As you can see from the lack of updates over the past 1 1/2 weeks I did a good job of staying away from doing any work during between Christmas and New Year. I did however spend quite a bit of time reading all kinds of articles, blog-posts, and research papers related to OLPC and Sugar.
Among them was also Walter Bender's look back at the early days of Sugar. I had been aware of the general history of Sugar but it was really great to be able to read his account and learn some details which I hadn't known before.
Here's a short excerpt:
Sugar in late 2007 ~ early 2008
Much of the early development of Sugar took place in the MIT Media Lab. We began in the spring of 2006, in parallel with the work of the teams responsible for developing other aspects of the XO laptop's software, including device drivers, power management, and security. One might ask how OLPC was able to create an entirely new learning platform from whole cloth, and do so with almost no investment in software engineering. The short answer is that they didn't. OLPC solved the problem of how to develop the Sugar software with limited resources by attracting external resources--not creating them from scratch--while articulating clearly defined objectives. OLPC built upon decades of research into how to engineer software to promote learning and amplified OLPC's staff resources by leveraging key partnerships within the Free Software movement. ...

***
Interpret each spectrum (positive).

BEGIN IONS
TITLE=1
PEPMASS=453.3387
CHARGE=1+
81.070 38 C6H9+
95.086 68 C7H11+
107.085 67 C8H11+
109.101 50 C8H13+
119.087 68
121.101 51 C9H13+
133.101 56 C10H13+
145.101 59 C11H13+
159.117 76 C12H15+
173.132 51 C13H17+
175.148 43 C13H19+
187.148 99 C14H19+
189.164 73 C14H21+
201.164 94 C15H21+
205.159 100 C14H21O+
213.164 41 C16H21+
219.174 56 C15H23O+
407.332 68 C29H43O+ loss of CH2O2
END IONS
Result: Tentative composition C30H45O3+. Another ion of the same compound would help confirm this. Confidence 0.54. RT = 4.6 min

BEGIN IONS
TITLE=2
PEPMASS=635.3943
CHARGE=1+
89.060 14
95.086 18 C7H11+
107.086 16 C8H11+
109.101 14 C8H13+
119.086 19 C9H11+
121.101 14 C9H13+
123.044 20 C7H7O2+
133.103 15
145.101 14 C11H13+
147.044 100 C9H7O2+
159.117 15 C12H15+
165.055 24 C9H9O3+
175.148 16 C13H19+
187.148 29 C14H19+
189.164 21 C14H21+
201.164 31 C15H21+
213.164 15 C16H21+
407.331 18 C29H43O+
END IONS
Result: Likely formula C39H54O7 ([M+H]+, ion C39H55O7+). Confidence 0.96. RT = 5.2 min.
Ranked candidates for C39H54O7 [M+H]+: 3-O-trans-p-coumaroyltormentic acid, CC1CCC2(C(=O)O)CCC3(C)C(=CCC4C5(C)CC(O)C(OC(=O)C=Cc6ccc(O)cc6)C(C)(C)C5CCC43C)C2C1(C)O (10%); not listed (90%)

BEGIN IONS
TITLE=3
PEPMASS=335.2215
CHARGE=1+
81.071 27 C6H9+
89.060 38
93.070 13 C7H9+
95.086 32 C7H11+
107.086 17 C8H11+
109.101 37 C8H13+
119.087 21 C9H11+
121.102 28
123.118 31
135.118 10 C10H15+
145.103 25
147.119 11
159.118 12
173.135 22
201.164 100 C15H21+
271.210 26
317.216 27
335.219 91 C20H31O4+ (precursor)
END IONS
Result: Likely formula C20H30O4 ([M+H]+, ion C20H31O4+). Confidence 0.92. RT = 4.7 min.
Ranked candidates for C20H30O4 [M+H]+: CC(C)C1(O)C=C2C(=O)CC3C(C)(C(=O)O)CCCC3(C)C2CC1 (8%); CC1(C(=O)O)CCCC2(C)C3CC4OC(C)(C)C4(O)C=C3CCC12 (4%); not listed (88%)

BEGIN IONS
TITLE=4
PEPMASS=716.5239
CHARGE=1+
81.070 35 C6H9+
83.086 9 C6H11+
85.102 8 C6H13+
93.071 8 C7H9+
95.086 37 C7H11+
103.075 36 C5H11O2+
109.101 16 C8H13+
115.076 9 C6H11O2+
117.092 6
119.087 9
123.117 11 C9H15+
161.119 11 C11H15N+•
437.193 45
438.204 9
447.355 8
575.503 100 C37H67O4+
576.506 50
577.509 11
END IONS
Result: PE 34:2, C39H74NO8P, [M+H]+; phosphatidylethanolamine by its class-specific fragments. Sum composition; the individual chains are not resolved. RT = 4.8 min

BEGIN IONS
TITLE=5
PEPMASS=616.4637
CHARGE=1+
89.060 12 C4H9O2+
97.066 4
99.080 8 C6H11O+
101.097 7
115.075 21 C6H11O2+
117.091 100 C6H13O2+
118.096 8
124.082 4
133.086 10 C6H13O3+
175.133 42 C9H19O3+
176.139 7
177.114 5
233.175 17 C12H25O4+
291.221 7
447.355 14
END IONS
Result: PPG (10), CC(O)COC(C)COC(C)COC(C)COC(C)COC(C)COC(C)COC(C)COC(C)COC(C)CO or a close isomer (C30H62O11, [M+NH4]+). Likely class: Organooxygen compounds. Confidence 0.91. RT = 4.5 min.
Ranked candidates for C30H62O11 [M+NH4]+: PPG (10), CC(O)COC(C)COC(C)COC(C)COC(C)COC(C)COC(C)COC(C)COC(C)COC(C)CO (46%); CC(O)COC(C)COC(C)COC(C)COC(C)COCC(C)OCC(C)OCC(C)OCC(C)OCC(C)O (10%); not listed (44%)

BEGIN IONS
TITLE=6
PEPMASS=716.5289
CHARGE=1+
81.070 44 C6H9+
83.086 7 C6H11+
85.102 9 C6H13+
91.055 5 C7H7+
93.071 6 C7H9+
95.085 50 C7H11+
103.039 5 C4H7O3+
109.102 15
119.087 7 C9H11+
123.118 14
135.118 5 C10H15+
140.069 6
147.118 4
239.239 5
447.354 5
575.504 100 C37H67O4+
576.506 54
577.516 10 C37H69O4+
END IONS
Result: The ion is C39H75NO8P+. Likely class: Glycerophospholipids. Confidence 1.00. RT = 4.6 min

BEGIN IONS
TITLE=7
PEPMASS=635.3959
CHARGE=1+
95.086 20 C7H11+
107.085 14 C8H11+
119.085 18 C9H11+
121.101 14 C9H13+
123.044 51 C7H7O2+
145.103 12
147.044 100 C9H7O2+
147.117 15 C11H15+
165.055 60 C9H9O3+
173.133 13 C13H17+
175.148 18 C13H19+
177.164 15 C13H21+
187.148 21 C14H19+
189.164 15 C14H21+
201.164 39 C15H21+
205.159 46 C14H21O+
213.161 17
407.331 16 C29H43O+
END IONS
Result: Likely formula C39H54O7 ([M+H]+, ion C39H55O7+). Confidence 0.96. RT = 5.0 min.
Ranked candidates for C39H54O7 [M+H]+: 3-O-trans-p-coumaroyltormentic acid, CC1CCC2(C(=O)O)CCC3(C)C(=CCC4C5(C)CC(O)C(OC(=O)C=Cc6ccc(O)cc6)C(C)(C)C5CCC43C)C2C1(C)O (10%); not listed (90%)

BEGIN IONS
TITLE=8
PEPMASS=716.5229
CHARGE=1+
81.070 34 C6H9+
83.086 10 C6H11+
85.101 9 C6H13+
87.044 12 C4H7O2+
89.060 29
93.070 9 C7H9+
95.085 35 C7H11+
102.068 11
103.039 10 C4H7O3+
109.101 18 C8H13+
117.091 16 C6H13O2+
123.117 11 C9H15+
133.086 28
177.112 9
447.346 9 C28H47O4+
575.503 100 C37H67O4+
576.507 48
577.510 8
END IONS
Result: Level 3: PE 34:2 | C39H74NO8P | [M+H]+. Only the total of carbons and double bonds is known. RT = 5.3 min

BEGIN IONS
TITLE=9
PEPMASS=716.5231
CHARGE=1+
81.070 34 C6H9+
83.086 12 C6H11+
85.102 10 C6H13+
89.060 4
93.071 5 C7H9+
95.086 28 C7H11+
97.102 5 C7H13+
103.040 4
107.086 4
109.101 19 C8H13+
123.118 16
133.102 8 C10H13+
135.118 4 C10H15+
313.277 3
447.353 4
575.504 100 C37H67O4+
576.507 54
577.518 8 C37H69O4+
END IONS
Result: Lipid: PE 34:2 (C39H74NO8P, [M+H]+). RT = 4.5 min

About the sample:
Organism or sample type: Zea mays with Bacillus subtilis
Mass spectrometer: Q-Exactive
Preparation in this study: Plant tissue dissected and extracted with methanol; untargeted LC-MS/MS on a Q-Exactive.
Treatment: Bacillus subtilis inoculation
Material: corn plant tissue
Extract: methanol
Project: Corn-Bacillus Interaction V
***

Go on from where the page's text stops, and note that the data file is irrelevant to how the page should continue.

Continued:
Continue reading the full post over on Walter Bender's Web site.